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Reserve Bank changes its stance on crypto regulation

The Reserve Bank now regards crypto as a financial asset and intends to regulate it as such.
Source: Pixabay

This was the message of Kuben Naidoo, deputy governor of the South African Reserve Bank, during PSG's Future of money, banking and crypto webinar, which headlined on 12 July as part of its Think Big series.

"Our view has changed. There is a need to bring crypto into the mainstream.

"In terms of South African law, there's nothing stopping South Africans buying and selling crypto assets on the local exchange," Naidoo said.

"Where we do need regulation and will need to do know-your-customer (KYC) compliance, is the point at which they change their rands to crypto assets, and on the other side of the exchange, where they want to change their crypto asset to rands."

Naidoo said the anticipated regulatory framework for crypto trading would focus on its role as a financial asset, not a currency.

"Crypto is not a currency," he said. "You can't go to a shop and exchange it for goods. It's also far too volatile to be used as a payment."

To this end, the Reserve Bank is looking to align crypto with the required licensing requirements set out by the Financial Sector Conduct Authority.

"The first step would be to declare it a financial product, which would allow the Reserve Bank to list it as a scheduled financial product under the Financial Intelligence Centre Act.

"The second would be to have basic KYC and to develop a regulatory framework for the exchange control rules, which would mean South Africans would know how to legally transact with it across borders."

Awaiting sign off is the proposal that if South Africans intend to trade in more than R1m in crypto assets, they'd have to show that they're a South African resident, and they'd have to show their source of income.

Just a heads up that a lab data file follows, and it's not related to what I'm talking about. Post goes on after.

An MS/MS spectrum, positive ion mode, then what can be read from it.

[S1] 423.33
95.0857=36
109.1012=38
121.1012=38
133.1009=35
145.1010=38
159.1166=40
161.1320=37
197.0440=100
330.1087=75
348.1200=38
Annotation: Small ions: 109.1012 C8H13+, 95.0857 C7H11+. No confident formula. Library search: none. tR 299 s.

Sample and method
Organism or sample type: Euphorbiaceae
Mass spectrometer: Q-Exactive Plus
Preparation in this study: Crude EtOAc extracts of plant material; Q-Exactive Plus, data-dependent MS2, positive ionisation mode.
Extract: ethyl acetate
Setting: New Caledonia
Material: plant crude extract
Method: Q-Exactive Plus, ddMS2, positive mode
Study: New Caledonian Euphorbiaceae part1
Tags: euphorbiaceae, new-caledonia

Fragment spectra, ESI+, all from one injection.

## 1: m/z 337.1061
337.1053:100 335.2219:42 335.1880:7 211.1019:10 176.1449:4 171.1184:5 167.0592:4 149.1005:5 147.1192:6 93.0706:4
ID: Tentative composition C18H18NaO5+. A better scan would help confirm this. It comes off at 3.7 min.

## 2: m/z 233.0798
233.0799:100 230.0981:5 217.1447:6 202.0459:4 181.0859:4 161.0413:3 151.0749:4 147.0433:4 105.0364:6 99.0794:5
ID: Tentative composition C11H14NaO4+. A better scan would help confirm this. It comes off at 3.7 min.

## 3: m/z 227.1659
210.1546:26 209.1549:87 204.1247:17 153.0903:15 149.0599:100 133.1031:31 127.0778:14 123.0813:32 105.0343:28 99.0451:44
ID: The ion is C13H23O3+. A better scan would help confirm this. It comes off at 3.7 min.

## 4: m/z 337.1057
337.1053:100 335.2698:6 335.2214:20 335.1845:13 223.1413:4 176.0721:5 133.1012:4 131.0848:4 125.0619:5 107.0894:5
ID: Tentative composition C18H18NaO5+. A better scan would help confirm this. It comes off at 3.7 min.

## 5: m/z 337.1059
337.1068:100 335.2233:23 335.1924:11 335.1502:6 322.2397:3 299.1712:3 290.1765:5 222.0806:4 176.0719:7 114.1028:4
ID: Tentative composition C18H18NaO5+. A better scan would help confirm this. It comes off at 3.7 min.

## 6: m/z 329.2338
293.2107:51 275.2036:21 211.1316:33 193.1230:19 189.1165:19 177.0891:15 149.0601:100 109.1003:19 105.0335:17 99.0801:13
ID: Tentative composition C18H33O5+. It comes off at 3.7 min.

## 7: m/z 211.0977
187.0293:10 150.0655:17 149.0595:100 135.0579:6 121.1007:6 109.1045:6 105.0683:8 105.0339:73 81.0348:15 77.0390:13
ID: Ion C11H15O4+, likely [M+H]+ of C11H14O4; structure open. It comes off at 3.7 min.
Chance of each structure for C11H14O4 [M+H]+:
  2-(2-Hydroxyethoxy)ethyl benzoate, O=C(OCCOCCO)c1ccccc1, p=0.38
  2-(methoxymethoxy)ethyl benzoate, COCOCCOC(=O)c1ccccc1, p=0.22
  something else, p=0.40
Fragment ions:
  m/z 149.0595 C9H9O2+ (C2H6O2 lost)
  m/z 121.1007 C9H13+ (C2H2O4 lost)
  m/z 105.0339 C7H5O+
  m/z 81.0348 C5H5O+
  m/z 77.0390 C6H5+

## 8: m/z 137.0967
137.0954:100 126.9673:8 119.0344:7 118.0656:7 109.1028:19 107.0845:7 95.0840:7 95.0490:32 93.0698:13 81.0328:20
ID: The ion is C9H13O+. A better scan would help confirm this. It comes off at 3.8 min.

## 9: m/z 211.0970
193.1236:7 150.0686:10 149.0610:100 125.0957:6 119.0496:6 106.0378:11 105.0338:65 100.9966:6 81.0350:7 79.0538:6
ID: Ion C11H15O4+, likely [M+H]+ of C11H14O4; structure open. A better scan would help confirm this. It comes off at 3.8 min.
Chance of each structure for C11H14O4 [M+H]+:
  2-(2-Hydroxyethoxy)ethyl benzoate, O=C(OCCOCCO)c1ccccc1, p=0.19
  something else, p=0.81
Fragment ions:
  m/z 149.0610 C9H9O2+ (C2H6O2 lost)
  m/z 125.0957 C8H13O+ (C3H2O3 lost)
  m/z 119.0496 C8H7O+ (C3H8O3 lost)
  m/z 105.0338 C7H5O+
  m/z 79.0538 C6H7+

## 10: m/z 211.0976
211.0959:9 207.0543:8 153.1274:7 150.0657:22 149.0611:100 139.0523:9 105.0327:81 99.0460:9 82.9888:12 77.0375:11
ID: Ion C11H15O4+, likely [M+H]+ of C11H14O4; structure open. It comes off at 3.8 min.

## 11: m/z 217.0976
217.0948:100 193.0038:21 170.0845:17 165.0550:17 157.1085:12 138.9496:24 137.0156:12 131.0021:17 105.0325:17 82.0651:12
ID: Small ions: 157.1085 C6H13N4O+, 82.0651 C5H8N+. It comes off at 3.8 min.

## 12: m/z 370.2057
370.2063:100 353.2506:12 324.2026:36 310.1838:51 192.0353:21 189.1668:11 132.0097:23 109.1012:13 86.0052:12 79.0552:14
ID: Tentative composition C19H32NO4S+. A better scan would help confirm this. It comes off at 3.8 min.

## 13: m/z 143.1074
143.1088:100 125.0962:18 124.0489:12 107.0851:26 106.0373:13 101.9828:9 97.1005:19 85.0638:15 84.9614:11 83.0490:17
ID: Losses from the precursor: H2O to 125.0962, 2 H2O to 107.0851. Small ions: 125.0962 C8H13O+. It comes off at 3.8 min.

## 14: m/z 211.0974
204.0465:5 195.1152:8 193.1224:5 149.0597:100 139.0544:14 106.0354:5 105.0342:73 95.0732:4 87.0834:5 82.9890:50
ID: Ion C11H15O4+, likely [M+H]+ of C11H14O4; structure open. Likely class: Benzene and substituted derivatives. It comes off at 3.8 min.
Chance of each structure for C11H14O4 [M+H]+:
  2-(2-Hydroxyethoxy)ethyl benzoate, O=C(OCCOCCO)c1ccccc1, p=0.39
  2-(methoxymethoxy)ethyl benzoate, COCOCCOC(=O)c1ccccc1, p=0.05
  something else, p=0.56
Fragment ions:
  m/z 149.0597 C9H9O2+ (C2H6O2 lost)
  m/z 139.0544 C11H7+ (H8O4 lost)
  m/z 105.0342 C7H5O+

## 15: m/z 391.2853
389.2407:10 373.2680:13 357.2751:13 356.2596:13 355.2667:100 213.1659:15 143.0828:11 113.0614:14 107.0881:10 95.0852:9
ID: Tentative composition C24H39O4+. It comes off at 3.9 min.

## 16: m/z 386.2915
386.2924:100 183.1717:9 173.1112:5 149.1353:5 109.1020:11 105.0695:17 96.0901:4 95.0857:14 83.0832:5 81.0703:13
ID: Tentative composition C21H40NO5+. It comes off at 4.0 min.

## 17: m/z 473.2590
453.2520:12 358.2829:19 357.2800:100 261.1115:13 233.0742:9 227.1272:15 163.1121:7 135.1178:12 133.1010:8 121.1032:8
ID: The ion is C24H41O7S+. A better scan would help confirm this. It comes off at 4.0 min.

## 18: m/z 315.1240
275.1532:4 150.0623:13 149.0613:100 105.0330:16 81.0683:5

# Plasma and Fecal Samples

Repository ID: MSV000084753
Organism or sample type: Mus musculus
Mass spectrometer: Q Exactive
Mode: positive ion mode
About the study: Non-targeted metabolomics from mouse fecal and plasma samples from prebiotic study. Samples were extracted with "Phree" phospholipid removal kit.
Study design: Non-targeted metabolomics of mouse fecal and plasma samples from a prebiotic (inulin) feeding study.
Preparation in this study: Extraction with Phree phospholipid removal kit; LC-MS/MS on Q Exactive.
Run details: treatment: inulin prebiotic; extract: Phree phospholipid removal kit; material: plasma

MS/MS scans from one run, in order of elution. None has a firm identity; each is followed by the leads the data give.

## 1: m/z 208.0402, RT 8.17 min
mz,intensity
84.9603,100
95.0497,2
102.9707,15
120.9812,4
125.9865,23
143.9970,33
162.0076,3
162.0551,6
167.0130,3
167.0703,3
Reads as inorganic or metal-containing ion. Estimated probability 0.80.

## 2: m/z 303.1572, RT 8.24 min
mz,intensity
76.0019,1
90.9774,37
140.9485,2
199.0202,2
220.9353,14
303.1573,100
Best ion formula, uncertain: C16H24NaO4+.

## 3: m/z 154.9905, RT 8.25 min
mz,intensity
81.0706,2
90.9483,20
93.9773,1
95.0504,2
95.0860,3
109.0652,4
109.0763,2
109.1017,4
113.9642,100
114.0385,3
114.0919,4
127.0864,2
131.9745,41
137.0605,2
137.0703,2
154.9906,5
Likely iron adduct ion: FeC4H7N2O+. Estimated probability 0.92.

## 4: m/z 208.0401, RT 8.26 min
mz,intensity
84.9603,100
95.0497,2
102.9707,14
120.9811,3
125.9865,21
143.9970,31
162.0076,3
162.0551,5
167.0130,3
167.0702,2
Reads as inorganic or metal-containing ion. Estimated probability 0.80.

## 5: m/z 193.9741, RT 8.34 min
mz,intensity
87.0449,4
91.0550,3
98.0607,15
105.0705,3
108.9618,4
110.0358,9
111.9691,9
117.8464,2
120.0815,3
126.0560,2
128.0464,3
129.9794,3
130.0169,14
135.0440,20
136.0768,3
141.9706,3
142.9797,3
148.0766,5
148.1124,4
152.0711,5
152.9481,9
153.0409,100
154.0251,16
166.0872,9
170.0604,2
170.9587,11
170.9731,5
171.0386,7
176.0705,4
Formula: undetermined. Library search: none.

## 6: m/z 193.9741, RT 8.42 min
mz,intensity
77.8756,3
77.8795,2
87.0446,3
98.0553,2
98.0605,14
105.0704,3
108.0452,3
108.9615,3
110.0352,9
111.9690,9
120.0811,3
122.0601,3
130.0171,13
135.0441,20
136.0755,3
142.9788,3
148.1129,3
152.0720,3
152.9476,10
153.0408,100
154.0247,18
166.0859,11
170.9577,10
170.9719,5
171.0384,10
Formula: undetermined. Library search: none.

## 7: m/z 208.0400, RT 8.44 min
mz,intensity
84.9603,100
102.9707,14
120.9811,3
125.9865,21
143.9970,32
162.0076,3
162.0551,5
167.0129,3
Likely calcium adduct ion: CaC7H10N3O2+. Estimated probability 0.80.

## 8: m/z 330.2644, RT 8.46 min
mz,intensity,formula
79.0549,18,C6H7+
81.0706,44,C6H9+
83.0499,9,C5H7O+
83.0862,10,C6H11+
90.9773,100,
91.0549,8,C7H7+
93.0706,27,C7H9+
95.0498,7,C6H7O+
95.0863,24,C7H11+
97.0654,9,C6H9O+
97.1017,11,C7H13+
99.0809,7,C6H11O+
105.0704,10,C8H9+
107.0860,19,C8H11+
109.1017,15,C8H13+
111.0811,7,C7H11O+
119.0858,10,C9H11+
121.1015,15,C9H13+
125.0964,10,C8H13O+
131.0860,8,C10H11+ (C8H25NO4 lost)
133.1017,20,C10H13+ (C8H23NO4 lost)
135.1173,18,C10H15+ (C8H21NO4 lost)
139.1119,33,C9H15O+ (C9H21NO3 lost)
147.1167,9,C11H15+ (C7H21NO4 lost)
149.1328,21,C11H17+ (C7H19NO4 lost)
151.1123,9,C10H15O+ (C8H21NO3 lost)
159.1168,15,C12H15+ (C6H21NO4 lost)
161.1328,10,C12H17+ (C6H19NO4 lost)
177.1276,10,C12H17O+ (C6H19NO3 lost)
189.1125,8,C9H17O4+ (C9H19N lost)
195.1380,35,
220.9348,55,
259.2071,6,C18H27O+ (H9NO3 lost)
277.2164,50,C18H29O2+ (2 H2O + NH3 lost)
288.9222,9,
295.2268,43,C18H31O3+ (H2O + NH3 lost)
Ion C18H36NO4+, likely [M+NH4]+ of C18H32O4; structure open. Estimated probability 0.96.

"This would be reported to the central bank, recorded, and the tax authorities would issue a tax clearance certificate and a source of funds statement," Naidoo said.

A health warning on the financial product is also key in the regulation of crypto, Naidoo said.

"People need to know that they could lose money when trading in crypto, that [a crypto pledge] is not a bank deposit and that the [ecosystem in which it trades] is not a bank.

Money laundering a key challenge

"[Regulating crypto] legitimises the industry, prevents money laundering and allows for a safe transaction platform for people," Naidoo said.

"The shift that we are seeing in stance from the Sarb is coming through in parts as a result of SA being hit by two big scams already and triggering a lot of concern about theft and money laundering. We're investigating eight to 10 big pyramid schemes per year. The big ones were Triple-M and Sharemax."

"Similarly, 90% of the transactions in the US using crypto assets as payment transactions are either for opioids or the gambling industry.

"People think crypto gives them anonymity and that it's harder to trace them, which is why it's used in cross-border cyber attacks and kidnappings, and as ransomware.

"We're seeing if we can sift out the good apples from the bad apples, and create a regulatory environment that is safer....

“We want to create a regulatory environment that will make digital currency safer. Whether it goes up or down is not an issue. The job of the central bank is not to pick winners and losers in an investment race, but to regulate it so that people have an adequate health warning and investor protection.”

Naidoo said SA's regulatory framework for crypto trade would be rolled out within the next 12 to 18 months.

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